One free copy of You is available to readers of Novel Spaces. Just leave a comment in the box and mention that you would like to be entered in the draw for the book.

Nuala Ní Chonchúir

12 comments:

Liane Spicer said...

Welcome to Novel Spaces, Nuala. I don't think I've read a 2nd person POV novel, so I'm looking forward to reading yours!

WOMEN RULE WRITER said...

Thanks for having me here, Liane. I hope you enjoy the read!

eimearryan said...

I'd love a copy. I was dubious about second person until I read Bright Lights, Big City, but now I quite like it. It's true what you say - it's like a more restrained first person. I'm sure you pull it off with aplomb, Nuala!

Liane Spicer said...

I've got to get my hands on Bright Lights, Big City too. Actually heard about it when I read an article about another book which plays on the title: Bright Lights, Big Ass. o_O

Talli Roland said...

Love the cover, and the book sounds brilliant. Thanks for your post, Nuala!

Aoife.Troxel said...

I'd love to win.I read a very good novel written partly in second person POV once; it would be interesting to read your take on that POV. I think the second person is sometimes more personal and intimate, because it gives you more insight into the relationship between the narrator and the other characters in my opinion; what they would say to them, what they only think about them. And it also lets the narrator confide more easily, without the very personal one-on-one first person POV, instead a roundabout story that I think is better (but takes skill to pull off).

KeVin K. said...

Thanks for joining us, Naula.
Very interesting reading.

I have never mastered second person storytelling.
Though truth to tell, I only tried second person once, in an unsuccessful attempt at a juvenile choose-your-own-adventure for a series of books the IP wisely chose not to produce.

You know:
At the end of the tunnel you find two doors. One is shiny gold and the other is black as onyx. What do you do?
If try the golden door, go to page 47.
If you try the black door, go to page 92.
If you go back the way you came, go to page 13.
If you're really bored with this, go outside and play.


Can't imagine writing for adults this way. Can't imagine a second-person novel working at all, in fact.
Which means I have no choice but to track down and read a copy of You.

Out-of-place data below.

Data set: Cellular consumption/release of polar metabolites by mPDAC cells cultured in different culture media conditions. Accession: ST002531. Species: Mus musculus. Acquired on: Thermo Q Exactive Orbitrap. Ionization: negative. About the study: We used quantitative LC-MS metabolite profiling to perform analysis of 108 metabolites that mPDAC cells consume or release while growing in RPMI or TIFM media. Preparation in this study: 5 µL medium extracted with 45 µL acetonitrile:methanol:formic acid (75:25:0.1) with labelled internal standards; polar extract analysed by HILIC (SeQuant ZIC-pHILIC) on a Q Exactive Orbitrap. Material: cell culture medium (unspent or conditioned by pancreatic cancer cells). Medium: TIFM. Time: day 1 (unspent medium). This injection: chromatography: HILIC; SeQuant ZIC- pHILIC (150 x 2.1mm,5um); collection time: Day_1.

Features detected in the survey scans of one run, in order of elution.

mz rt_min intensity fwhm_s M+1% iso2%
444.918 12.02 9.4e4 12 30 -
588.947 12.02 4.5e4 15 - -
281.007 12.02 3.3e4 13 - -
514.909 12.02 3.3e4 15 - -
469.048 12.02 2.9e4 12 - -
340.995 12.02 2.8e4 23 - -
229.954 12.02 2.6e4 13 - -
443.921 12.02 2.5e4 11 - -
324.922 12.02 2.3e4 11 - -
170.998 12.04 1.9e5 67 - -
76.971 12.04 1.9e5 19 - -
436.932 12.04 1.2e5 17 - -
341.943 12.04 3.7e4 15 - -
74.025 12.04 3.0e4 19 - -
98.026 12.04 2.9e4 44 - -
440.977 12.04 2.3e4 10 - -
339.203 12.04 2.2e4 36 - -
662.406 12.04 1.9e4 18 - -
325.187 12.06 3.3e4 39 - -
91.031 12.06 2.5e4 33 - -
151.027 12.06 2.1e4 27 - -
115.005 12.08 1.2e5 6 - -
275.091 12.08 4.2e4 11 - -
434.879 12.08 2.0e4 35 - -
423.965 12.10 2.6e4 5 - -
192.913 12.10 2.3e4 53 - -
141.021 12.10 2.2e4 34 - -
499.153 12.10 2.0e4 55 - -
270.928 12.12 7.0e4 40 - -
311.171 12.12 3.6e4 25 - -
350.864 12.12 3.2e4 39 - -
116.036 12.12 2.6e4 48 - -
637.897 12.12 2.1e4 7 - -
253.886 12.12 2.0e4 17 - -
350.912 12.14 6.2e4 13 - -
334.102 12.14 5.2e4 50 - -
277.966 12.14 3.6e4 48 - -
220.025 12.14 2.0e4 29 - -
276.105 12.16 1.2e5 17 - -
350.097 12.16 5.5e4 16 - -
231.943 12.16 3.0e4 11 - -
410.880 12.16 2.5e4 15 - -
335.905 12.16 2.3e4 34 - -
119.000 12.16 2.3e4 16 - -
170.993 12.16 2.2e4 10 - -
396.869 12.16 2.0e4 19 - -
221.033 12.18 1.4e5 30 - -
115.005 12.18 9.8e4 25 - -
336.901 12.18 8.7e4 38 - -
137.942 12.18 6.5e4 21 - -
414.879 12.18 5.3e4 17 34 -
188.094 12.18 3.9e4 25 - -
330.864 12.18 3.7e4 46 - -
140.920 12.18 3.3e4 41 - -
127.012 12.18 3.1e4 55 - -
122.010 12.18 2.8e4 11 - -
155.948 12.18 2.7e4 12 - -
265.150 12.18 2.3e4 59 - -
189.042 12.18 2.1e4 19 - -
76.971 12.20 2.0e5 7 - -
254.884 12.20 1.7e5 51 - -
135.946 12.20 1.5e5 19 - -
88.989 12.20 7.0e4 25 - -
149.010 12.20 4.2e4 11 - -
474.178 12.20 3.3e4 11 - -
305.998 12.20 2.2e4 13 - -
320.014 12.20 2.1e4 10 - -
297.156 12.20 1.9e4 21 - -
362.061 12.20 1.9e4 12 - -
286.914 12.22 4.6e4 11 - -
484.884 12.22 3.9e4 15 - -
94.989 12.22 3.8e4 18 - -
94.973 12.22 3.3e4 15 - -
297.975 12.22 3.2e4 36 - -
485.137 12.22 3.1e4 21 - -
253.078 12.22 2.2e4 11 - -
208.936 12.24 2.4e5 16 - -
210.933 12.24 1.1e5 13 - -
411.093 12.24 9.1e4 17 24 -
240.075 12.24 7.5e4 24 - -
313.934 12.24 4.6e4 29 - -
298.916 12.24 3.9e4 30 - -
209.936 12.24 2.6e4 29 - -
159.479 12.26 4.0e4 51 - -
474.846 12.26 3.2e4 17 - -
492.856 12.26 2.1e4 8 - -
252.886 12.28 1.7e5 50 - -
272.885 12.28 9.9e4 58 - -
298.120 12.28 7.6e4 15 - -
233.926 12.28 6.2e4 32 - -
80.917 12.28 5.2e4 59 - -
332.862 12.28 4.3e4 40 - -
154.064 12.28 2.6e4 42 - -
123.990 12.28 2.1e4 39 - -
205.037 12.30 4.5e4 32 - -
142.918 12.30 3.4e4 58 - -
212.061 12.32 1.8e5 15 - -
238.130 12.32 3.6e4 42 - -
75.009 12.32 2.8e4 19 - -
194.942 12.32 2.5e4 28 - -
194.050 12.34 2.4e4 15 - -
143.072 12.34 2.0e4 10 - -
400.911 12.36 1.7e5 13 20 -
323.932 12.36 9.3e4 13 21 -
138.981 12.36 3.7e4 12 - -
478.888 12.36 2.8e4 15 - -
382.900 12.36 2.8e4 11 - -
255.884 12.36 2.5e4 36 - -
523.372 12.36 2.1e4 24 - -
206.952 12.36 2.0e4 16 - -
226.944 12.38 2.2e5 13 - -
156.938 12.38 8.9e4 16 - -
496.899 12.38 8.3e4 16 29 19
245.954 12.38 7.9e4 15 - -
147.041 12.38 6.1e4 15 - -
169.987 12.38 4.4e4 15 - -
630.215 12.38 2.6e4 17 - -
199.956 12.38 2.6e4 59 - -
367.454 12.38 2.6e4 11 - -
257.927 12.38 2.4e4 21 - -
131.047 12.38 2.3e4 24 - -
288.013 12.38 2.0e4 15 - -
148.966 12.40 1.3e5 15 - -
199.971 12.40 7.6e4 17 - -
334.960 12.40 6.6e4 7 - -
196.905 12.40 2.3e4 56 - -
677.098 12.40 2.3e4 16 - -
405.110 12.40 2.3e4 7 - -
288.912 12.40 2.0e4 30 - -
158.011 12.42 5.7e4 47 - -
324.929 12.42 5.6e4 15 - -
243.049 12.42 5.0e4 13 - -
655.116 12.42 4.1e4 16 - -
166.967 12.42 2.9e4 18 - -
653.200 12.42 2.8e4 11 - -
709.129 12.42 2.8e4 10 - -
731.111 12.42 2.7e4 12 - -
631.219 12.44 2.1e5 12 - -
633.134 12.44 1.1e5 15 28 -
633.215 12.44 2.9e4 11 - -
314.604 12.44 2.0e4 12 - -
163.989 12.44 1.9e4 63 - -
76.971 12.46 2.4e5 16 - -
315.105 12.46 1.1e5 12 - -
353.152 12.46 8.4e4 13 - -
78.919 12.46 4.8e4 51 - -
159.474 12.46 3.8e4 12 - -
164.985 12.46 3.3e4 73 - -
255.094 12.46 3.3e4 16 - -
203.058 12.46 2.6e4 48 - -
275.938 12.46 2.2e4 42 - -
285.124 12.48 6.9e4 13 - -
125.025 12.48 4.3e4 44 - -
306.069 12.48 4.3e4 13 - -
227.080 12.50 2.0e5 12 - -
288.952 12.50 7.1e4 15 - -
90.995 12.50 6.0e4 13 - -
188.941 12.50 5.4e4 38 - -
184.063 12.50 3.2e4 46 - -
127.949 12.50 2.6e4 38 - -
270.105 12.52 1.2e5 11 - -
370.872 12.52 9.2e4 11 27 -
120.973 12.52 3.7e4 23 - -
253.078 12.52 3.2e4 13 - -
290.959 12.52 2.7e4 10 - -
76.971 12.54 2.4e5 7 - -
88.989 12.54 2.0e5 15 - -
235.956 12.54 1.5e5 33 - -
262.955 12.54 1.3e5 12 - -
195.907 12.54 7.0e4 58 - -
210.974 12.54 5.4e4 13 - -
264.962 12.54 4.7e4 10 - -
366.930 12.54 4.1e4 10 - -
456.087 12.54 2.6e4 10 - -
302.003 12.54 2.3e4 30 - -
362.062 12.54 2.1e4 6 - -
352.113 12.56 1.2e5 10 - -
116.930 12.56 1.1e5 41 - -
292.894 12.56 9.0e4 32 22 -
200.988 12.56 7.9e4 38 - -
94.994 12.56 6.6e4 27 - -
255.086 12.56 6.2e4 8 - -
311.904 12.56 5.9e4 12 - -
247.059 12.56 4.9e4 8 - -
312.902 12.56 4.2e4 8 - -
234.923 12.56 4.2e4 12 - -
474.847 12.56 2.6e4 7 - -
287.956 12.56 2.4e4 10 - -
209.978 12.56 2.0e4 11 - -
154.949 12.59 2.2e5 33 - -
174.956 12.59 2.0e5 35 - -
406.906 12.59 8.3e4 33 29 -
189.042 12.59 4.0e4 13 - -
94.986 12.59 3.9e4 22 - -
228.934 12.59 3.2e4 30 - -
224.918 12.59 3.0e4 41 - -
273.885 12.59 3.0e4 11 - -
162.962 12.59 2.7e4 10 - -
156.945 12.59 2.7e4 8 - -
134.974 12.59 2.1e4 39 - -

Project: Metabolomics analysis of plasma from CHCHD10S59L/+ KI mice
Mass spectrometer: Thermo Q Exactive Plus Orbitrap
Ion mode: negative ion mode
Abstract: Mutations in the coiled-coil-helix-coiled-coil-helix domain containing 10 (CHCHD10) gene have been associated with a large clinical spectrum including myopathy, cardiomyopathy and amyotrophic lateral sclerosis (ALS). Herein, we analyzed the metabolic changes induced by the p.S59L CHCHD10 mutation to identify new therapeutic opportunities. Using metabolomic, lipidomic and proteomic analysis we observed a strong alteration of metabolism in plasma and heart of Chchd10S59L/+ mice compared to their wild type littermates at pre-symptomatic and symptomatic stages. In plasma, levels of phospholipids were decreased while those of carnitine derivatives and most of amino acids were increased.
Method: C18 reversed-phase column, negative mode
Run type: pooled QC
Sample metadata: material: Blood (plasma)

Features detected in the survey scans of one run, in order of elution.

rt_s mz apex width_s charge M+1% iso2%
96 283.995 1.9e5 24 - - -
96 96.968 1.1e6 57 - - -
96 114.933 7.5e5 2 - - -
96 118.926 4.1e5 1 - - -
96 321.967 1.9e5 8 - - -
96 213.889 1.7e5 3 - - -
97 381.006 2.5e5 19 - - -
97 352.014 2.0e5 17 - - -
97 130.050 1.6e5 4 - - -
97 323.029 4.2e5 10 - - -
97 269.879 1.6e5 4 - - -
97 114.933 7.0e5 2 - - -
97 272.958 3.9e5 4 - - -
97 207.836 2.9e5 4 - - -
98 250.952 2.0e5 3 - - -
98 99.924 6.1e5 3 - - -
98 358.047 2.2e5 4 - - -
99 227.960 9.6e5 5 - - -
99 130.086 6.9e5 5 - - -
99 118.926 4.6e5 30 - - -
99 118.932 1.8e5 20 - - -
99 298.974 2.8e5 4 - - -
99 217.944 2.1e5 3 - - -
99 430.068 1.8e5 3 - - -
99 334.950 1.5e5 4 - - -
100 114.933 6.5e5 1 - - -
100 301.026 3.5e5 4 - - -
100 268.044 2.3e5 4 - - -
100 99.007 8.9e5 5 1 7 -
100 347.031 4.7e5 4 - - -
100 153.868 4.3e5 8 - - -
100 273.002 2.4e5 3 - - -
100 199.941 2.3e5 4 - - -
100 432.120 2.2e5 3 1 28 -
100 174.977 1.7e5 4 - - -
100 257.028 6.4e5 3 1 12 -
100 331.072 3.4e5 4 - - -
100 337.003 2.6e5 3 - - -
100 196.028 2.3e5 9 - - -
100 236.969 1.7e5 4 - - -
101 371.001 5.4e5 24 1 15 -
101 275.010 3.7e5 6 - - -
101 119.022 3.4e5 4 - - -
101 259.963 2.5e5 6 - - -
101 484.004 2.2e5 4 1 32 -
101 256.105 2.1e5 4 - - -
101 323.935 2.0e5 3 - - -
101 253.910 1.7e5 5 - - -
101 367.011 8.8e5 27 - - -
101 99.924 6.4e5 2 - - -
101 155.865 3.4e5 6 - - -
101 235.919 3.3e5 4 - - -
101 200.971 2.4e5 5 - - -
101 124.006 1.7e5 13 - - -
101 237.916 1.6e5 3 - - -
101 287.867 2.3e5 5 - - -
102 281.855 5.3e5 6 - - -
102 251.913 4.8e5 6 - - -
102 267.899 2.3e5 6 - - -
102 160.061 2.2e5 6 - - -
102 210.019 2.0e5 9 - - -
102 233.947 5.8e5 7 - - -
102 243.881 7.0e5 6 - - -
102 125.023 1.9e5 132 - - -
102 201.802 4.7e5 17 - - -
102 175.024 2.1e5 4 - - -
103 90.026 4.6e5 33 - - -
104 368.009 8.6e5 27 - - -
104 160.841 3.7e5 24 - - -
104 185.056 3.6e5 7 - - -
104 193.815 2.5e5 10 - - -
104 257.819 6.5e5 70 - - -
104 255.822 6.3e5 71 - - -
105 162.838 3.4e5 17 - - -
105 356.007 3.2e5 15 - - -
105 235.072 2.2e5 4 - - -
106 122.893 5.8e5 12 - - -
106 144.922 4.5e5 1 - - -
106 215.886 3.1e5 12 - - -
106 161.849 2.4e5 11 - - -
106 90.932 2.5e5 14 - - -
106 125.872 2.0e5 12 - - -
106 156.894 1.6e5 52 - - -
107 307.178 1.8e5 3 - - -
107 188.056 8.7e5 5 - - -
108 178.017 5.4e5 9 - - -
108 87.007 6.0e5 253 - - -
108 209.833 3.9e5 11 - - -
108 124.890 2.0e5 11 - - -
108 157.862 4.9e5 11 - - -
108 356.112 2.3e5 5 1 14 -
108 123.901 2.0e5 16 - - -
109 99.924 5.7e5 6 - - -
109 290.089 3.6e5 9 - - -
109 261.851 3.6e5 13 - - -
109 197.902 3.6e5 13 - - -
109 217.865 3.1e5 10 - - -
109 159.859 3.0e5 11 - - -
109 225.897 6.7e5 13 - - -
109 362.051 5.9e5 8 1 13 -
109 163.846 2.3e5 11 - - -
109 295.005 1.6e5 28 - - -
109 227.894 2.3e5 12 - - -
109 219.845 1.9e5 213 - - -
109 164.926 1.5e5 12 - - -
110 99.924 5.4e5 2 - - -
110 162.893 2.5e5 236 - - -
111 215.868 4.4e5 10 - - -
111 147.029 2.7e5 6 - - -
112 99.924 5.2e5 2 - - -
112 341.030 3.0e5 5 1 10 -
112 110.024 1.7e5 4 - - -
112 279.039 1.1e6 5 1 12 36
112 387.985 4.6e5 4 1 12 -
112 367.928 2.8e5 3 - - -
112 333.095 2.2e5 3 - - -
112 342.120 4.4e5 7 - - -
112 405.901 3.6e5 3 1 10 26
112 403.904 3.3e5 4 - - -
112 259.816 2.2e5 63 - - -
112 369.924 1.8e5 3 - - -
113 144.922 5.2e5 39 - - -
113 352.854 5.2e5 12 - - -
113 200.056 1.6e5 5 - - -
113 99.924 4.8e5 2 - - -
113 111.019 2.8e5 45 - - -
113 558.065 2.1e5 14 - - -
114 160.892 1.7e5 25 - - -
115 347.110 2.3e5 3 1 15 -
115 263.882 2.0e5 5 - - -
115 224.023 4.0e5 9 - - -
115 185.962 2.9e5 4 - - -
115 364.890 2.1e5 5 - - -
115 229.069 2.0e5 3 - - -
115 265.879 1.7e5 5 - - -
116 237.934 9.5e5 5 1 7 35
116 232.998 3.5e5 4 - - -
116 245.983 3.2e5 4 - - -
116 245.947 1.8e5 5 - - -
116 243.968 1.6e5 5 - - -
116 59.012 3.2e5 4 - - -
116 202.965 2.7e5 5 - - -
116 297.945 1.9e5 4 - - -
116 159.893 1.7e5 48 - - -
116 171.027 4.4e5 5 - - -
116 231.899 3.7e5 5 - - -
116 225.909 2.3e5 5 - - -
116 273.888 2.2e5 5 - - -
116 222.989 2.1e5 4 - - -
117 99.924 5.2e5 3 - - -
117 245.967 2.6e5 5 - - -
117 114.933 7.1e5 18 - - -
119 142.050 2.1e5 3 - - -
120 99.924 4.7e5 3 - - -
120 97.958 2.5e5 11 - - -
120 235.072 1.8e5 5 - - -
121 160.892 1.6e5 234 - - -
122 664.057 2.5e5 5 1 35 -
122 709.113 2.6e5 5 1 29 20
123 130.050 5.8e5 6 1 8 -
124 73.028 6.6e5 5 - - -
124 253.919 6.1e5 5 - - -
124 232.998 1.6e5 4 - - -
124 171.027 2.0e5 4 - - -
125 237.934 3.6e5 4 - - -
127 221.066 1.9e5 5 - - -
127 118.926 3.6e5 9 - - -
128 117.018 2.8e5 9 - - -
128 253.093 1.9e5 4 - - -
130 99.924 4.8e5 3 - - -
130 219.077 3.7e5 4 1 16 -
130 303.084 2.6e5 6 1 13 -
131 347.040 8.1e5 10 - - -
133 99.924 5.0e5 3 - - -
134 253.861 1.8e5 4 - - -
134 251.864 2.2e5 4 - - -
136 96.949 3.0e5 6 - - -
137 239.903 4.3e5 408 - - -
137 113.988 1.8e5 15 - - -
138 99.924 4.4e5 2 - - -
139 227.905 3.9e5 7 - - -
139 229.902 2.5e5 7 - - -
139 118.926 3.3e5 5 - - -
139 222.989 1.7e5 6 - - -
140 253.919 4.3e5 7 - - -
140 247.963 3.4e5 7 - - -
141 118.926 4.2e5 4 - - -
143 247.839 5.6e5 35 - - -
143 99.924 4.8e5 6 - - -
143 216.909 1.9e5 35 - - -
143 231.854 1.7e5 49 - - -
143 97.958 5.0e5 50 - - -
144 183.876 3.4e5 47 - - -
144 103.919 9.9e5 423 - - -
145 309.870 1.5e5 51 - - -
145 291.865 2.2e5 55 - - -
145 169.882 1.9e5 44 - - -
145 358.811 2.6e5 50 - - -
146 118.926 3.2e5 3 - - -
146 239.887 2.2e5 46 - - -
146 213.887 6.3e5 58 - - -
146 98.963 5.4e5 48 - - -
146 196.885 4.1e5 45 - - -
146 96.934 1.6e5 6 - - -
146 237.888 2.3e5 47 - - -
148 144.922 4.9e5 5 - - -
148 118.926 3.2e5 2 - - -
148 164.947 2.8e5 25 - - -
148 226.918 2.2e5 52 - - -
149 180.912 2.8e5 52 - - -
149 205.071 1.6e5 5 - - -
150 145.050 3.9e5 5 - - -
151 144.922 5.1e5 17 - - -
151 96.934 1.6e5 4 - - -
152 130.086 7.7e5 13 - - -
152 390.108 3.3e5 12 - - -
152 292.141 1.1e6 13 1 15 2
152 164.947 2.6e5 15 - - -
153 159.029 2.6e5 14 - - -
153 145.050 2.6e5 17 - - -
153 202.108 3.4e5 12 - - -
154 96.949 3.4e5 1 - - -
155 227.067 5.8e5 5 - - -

(Oh, and I will be stealing portions of your name for at least one character, btw.)

Kaz Augustin said...

Nuala, I spent a wonderful month driving around Ireland but my favouritest place of all was Galway, particularly the Connemara region. Absolutely breathtaking! I also attended a hurling final. Also breathtaking, but in a different way. LOL

And second-person, huh? Yep, chalk me up as someone else who's never mastered it. But I'm willing to be swayed. Please enter me in the draw. ;)

WOMEN RULE WRITER said...

Wow, what great comments. Thanks so much for all of them. Those who want to be are in the draw. I will do it Monday week as I am flying to New York tomorrow for a week. Hope that's OK. It gives more people time to enter the draw anyway, right?

Kevin - steal aways on the name - hope it's not the unpronouncable surname!! ;)

Kaz - Connemara is indeed beautiful. We live the other side of the county but that region also takes my breath away each time I go. I saw it under snow recently - MAGICAL!

Liane Spicer said...

Don't think I mentioned that I'd like to be entered in the draw too.

BarbaraS said...

That's a very erudite and witty discourse on the concept of the 2nd person POV - love the reamrks about 'being the second person to do it.'


I've read N's 'you' characters in 'Nude' so can imagine how well formed this one is - wouldn't mind being entered in the draw, but I'm getting me mitts on this book, one way or the other!

WOMEN RULE WRITER said...

Thanks to all for commenting and entering the draw.
I've done the draw with the very helpful helpfulness of my baby daughter Juno and the winner, as picked by her, is Eimear Ryan. Congrats Eimear!
Send me your address & I will post it on to you.
Nuala x